Falls Prevention Awareness Week is a national health campaign to increase awareness around fall health and injury prevention. Observed from September 18-24 in 2022, it is a time when we all come together to learn about the dangers of falls and how to prevent them. Falls are one of the leading causes of injury and death in adults over 65, but they can happen to anyone at any age.
Preventing Falls at Home
Six out of every ten falls occur at home, where we spend most of our time and frequently walk around without care. You can make many adjustments to your house that will keep you and your family safe and prevent falls.
- For staircases, pathways, and hallways: Ensure the railings are securely fastened and install them on both sides of the staircase. Hold the handrails when using the stairs, whether going up or down. A lengthy hallway should have light switches at each end and at the top and bottom of the stairs to ensure adequate lighting. Keep the spaces you walk around clean. Never leave anything like books, papers, clothing, or shoes on the steps or the floor. (National Institute on Aging)
- In bathrooms: Install grab bars inside and outside your tub and shower and close to the toilet. Put carpet, non-skid strips, or mats on all areas that could become wet. Don’t forget to turn on the night lights.
- In living areas: Keep cords and power cables away from walkways and against walls. All area rugs and carpets should be tightly fastened to the floor. Set up your furniture, including low coffee tables and other items, so they are out of the way as you walk. Never tread on freshly cleaned floors because they are slick. Use a “reach stick” or seek assistance if you need to reach something too high, rather than standing on a chair or table. (National Institute on Aging)
Preventing Falls in Children
For kids ages 0 to 14, falls are the most common reason for injury-related hospitalizations in the US. In 2012, unintentional falls caused over 34,000 hospital admissions for kids aged 0 to 14. Falls are the top cause of Traumatic Brain Injury (TBI) in children between the ages of 0 and 4, according to the Centers for Disease Control and Prevention’s (CDC) Protect the Ones You Love campaign. (Children’s Safety Network)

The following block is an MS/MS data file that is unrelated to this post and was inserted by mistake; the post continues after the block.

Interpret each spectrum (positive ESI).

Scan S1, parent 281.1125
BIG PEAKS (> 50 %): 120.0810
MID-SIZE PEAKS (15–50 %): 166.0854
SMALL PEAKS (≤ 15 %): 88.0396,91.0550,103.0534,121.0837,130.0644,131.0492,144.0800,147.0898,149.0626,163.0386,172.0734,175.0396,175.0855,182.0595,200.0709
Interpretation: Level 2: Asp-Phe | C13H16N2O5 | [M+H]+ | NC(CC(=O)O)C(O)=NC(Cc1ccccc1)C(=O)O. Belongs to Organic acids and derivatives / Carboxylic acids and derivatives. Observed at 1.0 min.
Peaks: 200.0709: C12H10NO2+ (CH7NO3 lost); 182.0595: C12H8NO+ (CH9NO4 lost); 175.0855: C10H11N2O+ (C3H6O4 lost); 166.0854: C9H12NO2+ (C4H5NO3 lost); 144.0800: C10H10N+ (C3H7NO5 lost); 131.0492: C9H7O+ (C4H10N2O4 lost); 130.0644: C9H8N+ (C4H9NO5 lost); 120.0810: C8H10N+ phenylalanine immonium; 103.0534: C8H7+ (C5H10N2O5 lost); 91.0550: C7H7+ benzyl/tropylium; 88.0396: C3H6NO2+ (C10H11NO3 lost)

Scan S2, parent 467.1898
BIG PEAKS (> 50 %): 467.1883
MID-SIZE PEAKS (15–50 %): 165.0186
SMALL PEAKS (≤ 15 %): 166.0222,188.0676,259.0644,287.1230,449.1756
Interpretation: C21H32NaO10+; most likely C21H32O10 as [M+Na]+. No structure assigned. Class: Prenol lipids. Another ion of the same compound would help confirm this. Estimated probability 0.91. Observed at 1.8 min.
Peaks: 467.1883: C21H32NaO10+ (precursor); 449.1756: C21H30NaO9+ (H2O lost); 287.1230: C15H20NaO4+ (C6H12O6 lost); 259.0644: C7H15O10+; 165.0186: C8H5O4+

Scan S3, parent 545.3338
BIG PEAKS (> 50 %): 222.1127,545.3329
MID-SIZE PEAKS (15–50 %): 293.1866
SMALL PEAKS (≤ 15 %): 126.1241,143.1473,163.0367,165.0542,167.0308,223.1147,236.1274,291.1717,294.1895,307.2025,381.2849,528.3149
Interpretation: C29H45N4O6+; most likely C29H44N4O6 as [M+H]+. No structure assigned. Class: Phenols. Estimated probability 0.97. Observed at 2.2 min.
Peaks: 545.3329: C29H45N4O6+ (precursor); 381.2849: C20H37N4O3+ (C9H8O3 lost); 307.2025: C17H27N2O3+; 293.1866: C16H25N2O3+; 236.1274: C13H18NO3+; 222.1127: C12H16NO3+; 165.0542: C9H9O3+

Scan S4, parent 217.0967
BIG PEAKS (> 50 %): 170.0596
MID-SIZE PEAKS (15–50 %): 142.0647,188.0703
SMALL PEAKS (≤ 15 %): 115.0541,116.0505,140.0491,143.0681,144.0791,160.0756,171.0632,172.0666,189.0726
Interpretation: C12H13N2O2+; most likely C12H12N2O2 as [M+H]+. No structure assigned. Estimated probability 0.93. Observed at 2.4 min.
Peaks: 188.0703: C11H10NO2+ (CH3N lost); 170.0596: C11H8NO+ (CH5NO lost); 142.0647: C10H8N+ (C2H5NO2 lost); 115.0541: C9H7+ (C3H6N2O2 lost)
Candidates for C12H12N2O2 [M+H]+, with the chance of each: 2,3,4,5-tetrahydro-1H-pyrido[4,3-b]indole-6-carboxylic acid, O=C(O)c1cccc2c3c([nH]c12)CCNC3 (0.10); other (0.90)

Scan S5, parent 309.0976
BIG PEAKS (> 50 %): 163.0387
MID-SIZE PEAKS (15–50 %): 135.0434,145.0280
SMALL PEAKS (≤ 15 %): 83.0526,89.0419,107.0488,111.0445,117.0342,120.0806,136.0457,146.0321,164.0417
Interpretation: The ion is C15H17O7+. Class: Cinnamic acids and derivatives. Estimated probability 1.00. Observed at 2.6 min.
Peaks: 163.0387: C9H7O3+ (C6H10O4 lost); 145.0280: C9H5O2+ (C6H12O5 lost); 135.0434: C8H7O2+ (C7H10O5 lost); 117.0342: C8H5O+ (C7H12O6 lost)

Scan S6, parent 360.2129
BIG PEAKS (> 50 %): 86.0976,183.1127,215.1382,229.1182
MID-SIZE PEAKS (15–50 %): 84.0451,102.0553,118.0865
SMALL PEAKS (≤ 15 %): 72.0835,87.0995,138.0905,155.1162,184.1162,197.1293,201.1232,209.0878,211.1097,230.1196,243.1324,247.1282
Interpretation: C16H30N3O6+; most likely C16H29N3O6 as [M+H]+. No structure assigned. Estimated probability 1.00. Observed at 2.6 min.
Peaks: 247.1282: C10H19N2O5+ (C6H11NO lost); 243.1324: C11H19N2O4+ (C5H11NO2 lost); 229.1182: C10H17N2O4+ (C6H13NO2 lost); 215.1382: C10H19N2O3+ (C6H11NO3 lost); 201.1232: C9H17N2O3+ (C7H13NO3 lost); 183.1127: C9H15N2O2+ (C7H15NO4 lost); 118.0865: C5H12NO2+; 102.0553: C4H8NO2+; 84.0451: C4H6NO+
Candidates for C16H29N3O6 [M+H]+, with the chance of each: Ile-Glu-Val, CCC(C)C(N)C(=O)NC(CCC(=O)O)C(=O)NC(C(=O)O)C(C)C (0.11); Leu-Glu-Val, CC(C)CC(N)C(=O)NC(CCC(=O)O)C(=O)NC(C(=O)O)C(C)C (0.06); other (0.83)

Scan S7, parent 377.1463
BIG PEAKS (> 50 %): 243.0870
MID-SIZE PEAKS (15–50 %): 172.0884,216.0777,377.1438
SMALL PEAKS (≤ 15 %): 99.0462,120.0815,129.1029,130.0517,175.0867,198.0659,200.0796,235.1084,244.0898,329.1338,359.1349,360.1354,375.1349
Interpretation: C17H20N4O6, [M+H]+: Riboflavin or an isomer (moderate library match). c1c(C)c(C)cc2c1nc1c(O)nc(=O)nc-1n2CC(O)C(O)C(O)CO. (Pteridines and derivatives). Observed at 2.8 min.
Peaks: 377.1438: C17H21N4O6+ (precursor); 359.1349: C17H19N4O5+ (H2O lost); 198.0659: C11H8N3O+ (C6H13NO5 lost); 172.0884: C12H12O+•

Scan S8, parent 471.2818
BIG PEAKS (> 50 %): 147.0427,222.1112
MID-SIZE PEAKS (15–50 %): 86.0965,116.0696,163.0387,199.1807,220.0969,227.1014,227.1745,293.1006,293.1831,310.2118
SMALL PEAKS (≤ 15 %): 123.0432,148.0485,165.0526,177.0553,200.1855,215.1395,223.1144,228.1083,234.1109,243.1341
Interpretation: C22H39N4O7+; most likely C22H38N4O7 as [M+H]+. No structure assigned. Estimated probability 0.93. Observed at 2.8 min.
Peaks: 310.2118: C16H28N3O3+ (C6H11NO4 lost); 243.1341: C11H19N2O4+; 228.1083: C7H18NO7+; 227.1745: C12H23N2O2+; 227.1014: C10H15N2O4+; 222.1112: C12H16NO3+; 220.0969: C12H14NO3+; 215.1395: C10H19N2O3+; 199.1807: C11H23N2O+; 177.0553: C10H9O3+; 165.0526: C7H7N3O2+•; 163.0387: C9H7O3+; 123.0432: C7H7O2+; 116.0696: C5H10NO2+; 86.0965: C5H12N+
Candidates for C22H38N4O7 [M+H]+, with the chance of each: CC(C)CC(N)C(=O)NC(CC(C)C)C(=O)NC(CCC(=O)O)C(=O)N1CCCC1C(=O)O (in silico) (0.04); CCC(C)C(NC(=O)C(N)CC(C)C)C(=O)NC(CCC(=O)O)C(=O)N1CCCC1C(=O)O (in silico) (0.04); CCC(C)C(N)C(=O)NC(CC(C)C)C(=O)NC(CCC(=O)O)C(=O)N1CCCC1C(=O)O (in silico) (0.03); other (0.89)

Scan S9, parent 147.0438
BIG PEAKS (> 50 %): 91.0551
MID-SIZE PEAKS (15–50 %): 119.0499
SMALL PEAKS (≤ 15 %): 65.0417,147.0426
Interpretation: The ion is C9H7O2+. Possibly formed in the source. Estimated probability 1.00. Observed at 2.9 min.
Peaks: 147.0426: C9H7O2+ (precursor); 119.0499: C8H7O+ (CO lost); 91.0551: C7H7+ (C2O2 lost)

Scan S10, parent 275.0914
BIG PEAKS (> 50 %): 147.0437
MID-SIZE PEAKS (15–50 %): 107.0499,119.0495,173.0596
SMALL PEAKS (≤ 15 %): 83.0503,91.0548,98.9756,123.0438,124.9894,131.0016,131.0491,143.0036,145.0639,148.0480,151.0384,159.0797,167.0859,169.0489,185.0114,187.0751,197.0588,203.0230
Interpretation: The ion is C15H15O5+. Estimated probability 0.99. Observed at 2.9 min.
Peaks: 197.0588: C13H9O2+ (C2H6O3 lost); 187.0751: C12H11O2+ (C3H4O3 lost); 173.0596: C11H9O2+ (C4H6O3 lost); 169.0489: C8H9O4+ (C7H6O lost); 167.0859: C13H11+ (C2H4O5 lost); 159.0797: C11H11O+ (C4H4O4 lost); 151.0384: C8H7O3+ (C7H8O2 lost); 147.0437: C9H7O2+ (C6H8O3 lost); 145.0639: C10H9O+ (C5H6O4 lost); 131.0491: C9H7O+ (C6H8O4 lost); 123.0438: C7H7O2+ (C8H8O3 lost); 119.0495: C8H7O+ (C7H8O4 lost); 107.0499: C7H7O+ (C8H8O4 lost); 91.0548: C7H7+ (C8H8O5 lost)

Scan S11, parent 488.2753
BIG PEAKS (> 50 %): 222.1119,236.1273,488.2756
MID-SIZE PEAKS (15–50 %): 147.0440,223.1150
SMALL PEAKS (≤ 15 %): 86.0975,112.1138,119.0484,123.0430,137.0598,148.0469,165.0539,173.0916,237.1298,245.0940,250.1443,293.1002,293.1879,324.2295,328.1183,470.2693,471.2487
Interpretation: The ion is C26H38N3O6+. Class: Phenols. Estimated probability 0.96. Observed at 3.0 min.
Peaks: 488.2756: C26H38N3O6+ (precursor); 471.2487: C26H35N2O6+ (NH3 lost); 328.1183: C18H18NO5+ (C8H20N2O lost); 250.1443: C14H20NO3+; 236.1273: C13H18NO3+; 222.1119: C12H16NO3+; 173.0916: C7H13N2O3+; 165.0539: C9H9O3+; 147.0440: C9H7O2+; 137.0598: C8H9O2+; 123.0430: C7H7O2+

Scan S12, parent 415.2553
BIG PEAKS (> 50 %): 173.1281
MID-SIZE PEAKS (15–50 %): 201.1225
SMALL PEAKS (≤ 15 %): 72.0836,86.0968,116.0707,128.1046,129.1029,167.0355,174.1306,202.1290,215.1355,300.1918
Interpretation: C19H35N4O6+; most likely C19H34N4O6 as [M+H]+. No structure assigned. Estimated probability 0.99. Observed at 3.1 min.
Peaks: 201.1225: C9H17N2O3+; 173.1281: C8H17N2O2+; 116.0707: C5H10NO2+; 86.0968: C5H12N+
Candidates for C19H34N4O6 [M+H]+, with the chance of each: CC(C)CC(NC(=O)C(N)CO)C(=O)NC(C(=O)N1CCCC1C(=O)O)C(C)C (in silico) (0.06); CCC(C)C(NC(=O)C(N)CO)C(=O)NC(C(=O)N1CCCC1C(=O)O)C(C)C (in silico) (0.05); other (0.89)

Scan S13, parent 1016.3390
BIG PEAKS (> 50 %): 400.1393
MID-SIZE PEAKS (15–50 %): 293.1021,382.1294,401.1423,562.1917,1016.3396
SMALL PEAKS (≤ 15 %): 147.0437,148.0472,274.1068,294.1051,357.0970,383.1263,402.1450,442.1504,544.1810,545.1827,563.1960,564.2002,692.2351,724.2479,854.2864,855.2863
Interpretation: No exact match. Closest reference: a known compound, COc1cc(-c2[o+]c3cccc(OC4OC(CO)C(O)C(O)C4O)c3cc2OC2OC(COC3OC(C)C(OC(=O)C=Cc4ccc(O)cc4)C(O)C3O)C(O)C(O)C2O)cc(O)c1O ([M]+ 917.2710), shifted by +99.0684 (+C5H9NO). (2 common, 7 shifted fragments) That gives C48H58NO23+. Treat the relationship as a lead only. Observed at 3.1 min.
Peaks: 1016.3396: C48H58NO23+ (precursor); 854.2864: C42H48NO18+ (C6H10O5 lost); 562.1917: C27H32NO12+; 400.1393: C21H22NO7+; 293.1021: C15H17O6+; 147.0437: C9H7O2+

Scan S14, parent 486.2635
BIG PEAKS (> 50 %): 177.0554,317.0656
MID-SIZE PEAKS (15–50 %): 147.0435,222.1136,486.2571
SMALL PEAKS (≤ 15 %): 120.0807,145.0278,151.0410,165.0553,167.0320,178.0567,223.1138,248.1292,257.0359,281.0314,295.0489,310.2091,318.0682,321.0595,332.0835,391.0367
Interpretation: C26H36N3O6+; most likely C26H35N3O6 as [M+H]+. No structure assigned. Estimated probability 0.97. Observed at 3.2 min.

Preventative measures to shield kids from injuries caused by falls include installing window guards and safety gates on stairs to prevent young children from falling, supplying a soft landing area beneath play structures, wearing the appropriate protective gear, such as knee, elbow, and wrist guards and helmets, when engaging in sports, keeping an eye on kids near potential fall hazards and, when possible, removing them. (Children’s Safety Network)
When Falls Are Serious
Falls don’t always result in hospitalization, but a person may find it challenging to move around, carry out daily tasks, or live independently resulting from fall injuries. Falls can be serious and cause repercussions in your life when falls result in broken bones.
Head injuries can occur from falls. These are potentially life-threatening, especially if the patient is taking certain medications (like blood thinners). To make sure they don’t have a brain injury, a person who takes this type of medication and injures their head should visit the ER.
Falls can be serious, but there are many things you can do to prevent them. During the Fall Prevention Awareness Week, take some time to learn about fall prevention and make a commitment to keeping you and your loved ones safe. You’ll be glad you did!
“Fall-Proofing Your Home.” National Institute on Aging, U.S. Department of Health and Human Services, www.nia.nih.gov/health/fall-proofing-your-home.
Falls Prevention | Children’s Safety Network. www.childrenssafetynetwork.org/child-safety-topics/falls.
“Facts about Falls.” Centers for Disease Control and Prevention, Centers for Disease Control and Prevention, 6 Aug. 2021, ww.cdc.gov/falls/facts.html.